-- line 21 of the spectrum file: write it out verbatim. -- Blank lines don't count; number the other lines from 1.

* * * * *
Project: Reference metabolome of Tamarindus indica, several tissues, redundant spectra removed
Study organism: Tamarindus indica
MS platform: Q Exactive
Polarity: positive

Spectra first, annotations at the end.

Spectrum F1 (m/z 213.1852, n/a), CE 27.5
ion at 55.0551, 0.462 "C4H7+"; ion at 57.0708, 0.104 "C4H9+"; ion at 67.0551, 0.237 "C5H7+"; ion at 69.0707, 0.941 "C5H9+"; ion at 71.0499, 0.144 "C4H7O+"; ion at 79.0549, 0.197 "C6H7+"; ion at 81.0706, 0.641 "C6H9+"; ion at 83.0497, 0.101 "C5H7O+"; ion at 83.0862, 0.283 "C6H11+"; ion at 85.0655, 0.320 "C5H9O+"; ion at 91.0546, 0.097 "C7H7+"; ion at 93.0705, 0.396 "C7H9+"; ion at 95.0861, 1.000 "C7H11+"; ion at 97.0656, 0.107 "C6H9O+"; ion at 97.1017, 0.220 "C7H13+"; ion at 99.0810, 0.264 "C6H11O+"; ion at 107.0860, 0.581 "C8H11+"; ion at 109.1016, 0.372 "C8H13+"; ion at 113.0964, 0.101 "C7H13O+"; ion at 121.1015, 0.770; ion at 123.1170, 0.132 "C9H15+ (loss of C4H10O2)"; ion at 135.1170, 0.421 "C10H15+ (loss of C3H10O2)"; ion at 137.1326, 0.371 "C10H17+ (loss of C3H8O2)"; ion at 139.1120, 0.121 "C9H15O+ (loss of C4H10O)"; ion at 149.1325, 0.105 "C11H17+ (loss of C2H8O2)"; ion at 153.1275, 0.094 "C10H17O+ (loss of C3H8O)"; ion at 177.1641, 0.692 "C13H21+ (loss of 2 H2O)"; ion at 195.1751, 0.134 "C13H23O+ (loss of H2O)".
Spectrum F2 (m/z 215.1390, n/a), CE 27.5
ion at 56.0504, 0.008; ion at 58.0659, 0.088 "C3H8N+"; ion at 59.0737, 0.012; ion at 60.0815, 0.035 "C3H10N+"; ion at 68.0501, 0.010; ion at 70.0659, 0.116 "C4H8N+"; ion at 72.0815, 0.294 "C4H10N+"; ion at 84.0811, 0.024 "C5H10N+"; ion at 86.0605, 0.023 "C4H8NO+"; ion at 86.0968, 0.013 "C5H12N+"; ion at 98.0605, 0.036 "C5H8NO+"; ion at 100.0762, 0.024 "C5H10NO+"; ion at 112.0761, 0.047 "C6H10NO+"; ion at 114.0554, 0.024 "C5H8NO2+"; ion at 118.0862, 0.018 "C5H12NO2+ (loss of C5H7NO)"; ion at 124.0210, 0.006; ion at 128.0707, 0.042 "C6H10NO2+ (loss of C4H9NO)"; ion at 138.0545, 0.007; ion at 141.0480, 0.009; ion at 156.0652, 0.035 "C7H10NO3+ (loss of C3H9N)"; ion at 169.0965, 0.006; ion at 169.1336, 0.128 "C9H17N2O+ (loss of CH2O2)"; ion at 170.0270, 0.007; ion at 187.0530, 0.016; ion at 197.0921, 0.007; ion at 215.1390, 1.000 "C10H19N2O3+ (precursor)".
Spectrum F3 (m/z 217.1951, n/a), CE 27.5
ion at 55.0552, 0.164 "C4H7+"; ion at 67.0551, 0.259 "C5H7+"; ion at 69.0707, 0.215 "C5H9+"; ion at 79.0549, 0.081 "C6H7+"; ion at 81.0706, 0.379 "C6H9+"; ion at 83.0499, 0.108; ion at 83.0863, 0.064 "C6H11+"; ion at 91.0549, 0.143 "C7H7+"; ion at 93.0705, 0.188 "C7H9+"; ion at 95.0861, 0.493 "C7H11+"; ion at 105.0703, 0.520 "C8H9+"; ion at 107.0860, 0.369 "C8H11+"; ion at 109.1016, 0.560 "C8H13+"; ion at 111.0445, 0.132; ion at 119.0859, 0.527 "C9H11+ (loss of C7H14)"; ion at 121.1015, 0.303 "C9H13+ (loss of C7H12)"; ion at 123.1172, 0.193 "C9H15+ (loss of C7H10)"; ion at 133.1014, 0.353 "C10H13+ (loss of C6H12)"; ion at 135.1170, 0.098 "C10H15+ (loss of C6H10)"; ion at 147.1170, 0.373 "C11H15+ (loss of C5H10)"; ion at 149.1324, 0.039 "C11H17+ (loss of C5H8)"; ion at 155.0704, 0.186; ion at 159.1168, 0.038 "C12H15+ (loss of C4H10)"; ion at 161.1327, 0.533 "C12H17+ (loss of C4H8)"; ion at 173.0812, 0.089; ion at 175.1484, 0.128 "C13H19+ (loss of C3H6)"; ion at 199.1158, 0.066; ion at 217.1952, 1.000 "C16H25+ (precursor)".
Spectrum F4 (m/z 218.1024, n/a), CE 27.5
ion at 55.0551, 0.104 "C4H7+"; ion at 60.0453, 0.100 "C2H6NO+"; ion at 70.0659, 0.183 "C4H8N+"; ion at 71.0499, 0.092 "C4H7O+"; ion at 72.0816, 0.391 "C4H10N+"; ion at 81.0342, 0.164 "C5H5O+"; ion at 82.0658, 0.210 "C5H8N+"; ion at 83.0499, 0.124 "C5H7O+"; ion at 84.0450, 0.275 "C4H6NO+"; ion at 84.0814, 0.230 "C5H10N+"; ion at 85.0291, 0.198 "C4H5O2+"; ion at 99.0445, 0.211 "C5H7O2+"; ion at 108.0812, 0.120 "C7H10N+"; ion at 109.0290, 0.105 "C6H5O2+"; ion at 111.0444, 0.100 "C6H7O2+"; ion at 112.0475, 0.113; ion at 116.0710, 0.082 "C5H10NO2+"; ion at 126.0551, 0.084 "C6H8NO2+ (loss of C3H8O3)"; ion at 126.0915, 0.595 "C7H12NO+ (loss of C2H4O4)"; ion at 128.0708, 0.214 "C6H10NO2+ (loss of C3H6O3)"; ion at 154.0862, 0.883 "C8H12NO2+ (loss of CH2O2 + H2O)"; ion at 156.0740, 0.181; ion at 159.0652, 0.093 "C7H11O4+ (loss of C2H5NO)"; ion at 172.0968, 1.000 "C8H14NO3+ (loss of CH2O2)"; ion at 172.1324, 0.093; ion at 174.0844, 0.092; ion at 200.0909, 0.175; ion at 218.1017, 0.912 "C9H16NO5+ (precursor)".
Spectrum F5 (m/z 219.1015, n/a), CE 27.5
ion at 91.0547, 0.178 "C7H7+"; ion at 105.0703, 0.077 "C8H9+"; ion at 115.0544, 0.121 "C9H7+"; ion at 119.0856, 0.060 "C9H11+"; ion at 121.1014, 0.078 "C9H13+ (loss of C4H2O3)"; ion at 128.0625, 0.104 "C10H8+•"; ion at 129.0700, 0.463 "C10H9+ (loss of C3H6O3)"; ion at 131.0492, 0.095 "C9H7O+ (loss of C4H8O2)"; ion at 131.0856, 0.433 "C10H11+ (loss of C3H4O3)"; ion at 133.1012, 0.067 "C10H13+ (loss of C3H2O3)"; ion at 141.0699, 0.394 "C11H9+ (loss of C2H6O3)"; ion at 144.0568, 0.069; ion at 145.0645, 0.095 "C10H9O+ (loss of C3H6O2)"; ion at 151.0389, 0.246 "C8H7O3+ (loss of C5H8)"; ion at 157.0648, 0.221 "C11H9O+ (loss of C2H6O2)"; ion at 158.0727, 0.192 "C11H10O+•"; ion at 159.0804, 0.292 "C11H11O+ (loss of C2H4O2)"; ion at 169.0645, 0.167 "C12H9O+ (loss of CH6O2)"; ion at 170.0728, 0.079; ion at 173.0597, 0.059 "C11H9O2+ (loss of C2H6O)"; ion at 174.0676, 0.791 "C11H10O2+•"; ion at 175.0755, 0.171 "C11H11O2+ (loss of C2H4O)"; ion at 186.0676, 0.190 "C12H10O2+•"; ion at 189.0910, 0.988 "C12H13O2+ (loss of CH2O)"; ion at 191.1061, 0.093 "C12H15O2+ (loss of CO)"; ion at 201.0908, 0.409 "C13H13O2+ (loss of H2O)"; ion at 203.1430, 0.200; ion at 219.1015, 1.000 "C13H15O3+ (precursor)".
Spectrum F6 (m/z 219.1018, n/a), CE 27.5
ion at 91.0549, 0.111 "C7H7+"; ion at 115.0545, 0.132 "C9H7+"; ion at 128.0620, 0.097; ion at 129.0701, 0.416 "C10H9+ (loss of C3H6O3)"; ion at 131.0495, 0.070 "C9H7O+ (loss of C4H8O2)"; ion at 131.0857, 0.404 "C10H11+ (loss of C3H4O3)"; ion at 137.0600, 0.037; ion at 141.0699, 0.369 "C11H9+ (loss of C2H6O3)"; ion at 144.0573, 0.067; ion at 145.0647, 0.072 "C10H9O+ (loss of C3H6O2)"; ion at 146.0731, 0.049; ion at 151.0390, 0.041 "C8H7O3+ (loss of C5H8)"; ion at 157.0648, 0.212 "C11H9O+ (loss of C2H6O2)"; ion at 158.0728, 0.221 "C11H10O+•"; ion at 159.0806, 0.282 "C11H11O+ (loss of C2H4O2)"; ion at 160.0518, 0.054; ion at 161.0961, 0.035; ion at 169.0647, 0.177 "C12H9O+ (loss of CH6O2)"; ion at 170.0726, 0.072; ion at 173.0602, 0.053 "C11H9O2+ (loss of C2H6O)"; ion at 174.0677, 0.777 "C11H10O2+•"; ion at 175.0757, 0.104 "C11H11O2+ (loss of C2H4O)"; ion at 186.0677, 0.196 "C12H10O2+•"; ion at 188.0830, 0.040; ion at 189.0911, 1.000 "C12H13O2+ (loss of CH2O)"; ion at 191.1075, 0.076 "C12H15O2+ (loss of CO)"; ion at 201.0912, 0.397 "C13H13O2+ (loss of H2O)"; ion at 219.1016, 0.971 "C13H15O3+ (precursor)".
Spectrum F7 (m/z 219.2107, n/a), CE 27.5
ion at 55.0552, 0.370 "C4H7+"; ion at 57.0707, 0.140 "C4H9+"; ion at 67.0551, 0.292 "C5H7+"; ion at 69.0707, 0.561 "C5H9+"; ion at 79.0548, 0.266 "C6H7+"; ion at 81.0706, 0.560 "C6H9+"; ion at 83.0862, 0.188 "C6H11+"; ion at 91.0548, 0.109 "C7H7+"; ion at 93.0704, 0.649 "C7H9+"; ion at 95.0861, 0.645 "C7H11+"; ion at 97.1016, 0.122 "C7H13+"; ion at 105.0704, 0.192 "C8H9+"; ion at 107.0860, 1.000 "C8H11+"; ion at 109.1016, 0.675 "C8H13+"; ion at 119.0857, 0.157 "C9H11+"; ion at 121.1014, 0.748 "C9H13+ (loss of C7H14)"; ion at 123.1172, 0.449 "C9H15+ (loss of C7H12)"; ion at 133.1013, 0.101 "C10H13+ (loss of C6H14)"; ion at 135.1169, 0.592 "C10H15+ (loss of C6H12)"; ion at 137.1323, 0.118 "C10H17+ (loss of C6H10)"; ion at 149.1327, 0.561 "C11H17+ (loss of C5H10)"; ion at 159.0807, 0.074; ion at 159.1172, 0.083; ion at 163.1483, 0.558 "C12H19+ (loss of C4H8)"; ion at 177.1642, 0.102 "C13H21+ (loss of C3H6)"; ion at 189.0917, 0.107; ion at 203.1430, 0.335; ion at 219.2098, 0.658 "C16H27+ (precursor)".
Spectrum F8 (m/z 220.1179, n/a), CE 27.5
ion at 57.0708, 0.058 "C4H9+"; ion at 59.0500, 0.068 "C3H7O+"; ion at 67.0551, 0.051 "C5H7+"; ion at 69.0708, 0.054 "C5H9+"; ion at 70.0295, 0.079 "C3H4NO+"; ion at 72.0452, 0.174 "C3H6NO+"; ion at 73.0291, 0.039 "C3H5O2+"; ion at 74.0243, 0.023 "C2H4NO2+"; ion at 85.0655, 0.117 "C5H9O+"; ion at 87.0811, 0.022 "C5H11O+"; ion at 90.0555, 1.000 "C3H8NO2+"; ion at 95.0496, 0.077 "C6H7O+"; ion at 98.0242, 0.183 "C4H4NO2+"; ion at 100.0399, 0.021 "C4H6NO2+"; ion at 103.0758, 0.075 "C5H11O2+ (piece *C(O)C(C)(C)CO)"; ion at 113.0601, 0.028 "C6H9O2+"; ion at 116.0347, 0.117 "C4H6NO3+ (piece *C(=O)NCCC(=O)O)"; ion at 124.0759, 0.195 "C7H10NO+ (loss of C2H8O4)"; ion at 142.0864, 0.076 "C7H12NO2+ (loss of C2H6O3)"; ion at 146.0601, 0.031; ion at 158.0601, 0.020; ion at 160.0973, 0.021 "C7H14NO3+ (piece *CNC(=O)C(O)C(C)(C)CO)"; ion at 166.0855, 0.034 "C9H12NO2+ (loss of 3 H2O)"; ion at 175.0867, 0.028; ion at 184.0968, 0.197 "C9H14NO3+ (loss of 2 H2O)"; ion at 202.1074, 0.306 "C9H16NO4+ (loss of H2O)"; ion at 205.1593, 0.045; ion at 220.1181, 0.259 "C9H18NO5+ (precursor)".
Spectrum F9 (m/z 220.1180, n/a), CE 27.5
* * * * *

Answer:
ion at 57.0708, 0.058 "C4H9+"; ion at 59.0500, 0.068 "C3H7O+"; ion at 67.0551, 0.051 "C5H7+"; ion at 69.0708, 0.054 "C5H9+"; ion at 70.0295, 0.079 "C3H4NO+"; ion at 72.0452, 0.174 "C3H6NO+"; ion at 73.0291, 0.039 "C3H5O2+"; ion at 74.0243, 0.023 "C2H4NO2+"; ion at 85.0655, 0.117 "C5H9O+"; ion at 87.0811, 0.022 "C5H11O+"; ion at 90.0555, 1.000 "C3H8NO2+"; ion at 95.0496, 0.077 "C6H7O+"; ion at 98.0242, 0.183 "C4H4NO2+"; ion at 100.0399, 0.021 "C4H6NO2+"; ion at 103.0758, 0.075 "C5H11O2+ (piece *C(O)C(C)(C)CO)"; ion at 113.0601, 0.028 "C6H9O2+"; ion at 116.0347, 0.117 "C4H6NO3+ (piece *C(=O)NCCC(=O)O)"; ion at 124.0759, 0.195 "C7H10NO+ (loss of C2H8O4)"; ion at 142.0864, 0.076 "C7H12NO2+ (loss of C2H6O3)"; ion at 146.0601, 0.031; ion at 158.0601, 0.020; ion at 160.0973, 0.021 "C7H14NO3+ (piece *CNC(=O)C(O)C(C)(C)CO)"; ion at 166.0855, 0.034 "C9H12NO2+ (loss of 3 H2O)"; ion at 175.0867, 0.028; ion at 184.0968, 0.197 "C9H14NO3+ (loss of 2 H2O)"; ion at 202.1074, 0.306 "C9H16NO4+ (loss of H2O)"; ion at 205.1593, 0.045; ion at 220.1181, 0.259 "C9H18NO5+ (precursor)".